International retailers eyeing East Africa should not underestimate local players

International retailers are increasingly expanding into Africa, angling for a piece of the continent’s growing retail and consumer industries. By 2030 Africa’s top 18 cities will have a total spending power of US$1.3tr, according to estimates from global consulting firm McKinsey & Company.

Local players will give international retailers a "run for their money", notes Broll Property's group CEO, Malcolm Horne.

Local players will give international retailers a “run for their money” in East Africa, notes Broll Property’s group CEO, Malcolm Horne.

Many have launched in South Africa with the hopes of using the rainbow nation as a springboard for pan-African growth. These include Australian fashion retailer Cotton On, British retailers H&M and Topshop, US fashion brand Forever 21, and Spanish fashion house Zara.

“The middle class is obviously driving the formal retail sector. These guys want better everything – better shops, better brands, better pricing, and they want choice,” says Malcolm Horne, CEO of commercial property services group, Broll Property.

Local vs foreign

With rising income levels, rapid urbanisation and fast-growing economies, the opportunities in most of Africa are obvious. But Horne warns international retailers eyeing the continent not to “underestimate local retailers”.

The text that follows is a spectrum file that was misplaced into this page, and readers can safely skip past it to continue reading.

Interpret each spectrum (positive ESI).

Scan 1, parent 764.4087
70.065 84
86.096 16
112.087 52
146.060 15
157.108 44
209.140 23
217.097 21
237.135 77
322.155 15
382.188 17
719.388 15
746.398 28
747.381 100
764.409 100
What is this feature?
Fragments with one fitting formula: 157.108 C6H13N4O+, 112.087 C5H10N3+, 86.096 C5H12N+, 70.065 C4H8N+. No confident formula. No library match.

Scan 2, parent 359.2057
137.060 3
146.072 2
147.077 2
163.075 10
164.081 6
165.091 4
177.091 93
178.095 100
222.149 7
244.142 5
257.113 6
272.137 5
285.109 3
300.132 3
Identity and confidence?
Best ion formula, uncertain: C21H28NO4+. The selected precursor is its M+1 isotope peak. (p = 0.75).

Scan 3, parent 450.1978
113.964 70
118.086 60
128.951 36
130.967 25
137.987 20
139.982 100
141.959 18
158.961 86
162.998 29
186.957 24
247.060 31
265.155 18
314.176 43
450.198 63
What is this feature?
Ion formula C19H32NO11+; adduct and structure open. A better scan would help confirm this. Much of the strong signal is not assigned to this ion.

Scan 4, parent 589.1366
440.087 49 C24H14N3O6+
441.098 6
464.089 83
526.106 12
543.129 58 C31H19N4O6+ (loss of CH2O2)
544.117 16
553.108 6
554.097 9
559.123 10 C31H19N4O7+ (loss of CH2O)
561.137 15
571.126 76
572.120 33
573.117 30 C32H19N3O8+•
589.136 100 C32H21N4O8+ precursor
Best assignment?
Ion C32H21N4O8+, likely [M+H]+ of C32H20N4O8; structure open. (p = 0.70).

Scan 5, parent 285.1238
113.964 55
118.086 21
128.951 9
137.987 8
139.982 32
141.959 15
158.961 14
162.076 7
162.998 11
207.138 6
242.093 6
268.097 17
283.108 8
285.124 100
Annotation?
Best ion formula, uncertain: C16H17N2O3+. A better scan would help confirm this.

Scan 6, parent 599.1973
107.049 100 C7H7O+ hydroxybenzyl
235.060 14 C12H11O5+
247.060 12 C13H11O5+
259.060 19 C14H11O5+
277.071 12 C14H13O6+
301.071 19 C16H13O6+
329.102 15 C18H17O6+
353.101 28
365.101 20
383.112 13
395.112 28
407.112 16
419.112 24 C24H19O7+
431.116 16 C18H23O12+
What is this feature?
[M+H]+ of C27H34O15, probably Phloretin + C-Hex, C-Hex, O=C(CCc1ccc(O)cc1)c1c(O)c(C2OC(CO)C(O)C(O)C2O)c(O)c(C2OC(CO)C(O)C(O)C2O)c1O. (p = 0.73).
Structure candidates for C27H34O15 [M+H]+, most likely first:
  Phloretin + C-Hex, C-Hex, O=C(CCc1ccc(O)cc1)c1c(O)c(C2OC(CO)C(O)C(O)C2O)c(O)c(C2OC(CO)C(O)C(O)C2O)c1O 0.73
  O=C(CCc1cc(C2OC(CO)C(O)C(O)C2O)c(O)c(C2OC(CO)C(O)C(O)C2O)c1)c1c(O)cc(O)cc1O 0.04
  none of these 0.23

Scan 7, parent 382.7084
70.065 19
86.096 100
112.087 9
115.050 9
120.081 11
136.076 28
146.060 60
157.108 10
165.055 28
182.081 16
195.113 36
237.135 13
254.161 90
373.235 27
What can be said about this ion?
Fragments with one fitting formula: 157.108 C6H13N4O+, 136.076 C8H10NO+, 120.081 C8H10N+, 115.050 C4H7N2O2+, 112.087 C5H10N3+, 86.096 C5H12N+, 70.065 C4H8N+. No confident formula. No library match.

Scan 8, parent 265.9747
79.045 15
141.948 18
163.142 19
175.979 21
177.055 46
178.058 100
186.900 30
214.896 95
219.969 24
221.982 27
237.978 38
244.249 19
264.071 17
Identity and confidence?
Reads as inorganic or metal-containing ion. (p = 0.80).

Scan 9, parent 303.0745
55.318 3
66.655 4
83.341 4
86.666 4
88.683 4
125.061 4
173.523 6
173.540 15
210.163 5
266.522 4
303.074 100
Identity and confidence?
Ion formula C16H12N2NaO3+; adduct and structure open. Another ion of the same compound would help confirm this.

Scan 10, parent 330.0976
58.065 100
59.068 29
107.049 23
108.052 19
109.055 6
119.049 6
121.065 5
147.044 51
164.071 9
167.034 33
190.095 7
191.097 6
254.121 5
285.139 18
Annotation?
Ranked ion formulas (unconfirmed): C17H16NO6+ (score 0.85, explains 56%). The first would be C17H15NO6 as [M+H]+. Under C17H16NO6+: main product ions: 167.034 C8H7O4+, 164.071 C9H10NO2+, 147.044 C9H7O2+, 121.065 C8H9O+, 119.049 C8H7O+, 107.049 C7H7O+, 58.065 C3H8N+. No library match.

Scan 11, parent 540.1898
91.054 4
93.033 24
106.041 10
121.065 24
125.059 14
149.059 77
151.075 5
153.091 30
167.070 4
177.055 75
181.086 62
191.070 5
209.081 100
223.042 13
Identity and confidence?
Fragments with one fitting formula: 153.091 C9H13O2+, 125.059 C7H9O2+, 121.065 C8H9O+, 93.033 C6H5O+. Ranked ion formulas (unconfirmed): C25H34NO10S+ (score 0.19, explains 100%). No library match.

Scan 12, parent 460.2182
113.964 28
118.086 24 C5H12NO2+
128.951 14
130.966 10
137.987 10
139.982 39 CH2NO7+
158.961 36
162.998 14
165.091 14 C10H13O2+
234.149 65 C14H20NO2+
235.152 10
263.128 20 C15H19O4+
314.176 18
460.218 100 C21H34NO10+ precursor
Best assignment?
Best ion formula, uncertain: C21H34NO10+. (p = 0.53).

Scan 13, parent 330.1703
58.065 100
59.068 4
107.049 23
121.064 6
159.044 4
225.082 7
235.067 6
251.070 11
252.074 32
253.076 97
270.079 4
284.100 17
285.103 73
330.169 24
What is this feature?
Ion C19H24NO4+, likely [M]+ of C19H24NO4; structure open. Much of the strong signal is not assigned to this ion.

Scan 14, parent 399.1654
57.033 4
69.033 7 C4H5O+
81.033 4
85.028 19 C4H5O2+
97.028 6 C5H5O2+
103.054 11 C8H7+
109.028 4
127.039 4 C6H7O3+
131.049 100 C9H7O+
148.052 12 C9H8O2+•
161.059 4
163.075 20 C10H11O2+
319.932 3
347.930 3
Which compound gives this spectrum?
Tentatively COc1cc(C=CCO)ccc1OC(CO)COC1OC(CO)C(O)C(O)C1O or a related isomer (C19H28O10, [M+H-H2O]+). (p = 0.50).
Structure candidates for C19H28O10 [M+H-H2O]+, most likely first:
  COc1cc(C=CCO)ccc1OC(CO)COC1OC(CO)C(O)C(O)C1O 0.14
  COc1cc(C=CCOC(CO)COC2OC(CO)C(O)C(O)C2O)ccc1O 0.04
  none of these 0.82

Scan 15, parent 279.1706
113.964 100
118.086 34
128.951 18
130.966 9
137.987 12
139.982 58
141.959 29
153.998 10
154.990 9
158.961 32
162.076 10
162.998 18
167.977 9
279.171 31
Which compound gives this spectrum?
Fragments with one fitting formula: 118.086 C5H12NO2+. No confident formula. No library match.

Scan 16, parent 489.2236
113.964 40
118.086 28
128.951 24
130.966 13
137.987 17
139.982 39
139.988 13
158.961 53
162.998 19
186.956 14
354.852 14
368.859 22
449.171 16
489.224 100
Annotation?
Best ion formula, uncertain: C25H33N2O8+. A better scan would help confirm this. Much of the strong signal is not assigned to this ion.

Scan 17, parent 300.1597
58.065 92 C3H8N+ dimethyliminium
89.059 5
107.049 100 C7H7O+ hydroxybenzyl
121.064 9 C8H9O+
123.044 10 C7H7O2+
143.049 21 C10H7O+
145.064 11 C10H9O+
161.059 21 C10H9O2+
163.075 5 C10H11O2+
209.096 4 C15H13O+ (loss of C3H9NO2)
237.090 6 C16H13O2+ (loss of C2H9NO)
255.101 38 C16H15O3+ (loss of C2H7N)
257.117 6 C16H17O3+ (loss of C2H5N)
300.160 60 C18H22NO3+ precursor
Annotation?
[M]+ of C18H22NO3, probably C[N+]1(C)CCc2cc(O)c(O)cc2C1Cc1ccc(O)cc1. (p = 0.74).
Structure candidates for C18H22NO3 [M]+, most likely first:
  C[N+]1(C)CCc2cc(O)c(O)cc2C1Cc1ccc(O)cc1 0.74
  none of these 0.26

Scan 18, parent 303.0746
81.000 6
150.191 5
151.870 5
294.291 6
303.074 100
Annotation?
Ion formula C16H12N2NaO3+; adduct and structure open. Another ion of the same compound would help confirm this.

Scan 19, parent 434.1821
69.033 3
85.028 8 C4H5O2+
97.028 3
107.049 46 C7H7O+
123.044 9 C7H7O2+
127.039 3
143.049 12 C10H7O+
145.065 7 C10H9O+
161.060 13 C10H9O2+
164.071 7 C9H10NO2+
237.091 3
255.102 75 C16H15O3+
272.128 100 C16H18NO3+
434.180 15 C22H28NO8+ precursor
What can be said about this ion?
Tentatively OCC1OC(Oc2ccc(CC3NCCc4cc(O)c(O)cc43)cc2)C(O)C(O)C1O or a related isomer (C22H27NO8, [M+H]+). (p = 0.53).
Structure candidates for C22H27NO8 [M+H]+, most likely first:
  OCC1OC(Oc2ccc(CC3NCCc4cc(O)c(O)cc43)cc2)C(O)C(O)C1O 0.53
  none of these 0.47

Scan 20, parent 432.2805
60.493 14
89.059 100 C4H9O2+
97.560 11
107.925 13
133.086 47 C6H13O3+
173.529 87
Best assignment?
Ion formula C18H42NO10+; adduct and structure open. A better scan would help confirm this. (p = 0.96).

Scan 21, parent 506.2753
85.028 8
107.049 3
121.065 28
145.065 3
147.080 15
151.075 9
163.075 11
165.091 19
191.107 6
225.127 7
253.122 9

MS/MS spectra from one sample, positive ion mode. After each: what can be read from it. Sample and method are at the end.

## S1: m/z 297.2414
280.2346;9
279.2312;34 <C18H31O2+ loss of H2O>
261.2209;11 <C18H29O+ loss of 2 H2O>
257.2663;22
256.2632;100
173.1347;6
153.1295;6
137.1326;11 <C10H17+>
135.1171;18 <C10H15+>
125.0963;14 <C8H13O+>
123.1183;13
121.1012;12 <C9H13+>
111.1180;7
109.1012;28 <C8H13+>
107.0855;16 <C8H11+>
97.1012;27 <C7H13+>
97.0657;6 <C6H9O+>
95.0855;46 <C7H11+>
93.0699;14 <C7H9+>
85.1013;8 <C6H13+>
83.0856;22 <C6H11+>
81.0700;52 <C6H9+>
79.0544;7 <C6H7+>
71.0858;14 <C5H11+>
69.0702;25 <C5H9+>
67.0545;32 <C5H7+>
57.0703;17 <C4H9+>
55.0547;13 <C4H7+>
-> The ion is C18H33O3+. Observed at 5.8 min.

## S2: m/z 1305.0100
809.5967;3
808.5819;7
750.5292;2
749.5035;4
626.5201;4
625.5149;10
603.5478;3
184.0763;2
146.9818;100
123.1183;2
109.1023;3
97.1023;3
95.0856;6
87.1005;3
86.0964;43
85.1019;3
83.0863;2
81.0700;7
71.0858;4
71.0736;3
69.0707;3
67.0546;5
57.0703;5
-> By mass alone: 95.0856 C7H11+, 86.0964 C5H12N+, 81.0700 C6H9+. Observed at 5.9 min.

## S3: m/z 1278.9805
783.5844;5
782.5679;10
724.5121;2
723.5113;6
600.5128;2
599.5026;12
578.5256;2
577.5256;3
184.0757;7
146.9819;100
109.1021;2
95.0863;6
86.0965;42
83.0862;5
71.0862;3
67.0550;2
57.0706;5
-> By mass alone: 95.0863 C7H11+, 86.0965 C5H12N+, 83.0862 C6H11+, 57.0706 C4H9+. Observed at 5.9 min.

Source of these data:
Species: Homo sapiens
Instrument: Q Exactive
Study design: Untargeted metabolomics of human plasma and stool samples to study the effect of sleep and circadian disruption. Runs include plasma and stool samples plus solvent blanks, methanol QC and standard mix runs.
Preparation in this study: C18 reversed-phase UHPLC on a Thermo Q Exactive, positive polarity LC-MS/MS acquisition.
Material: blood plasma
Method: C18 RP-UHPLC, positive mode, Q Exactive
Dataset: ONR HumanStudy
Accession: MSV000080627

“I don’t think local retailers by any means are just going to accept these brands coming in. They are going to give them a good run for their money.”

Speaking at the recent East Africa Property Investment Summit in Nairobi, Horne shared insights on the region’s retail sector. Contrasting East Africa with the rest of the continent, Horne observed that in South and West Africa there is a greater presence of international retailers.

Leading brands Levi’s, Mango, Nike and Swatch operate stores at the Palms Shopping Mall in Lagos, while in Ghana’s Accra Mall retailers Mango, Puma and Nike have set up shop.

“[There is] great brand presence sitting in West Africa… because the consumers in West Africa like the glitter and the glamour. They like the showiness, so they will go and shop at these brands… and we are seeing more brands entering that market,” says Horne.

But he observes that East Africa has “a strong base of regional retailers that have built their businesses up over time”. The retail sector is dominated by mostly Kenyan retailers, led by Nakumatt Holdings which makes $700m in annual gross revenue and plans to become a $1bn a year company by 2017.

“[When] I walk through the Kenyan shopping centres at the moment I see a lot of branded goods, but they are obviously being imported and sold in the shops via that channel. I am not seeing a lot of branded global stores operating in this market.”

The world’s second largest retailer Carrefour is set to launch in Kenya later this year. The French retailer has signed up for space in two malls currently under construction in Nairobi.

Promoting Africa’s retail market

But even with the increasing number of global retailers coming to Africa, Horne says investors and developers need to do more to promote the continent’s retail market to global brands.

According to 2015 statistics of a survey conducted by global commercial real estate firm CBRE Group, Africa does not feature prominently in the expansion plans of global retailers. Some 40% of 350 global retailers interviewed cited Germany as their number one target market for expansion in 2015.

To attract more international retailers Africa needs quality, high-class and large-sized shopping malls. With the exception of South Africa, Horne says most countries across Africa do not have sufficient modern retail space and this presents an immense opportunity for property developers.

“There is a compelling story to build brick and mortar across Africa.”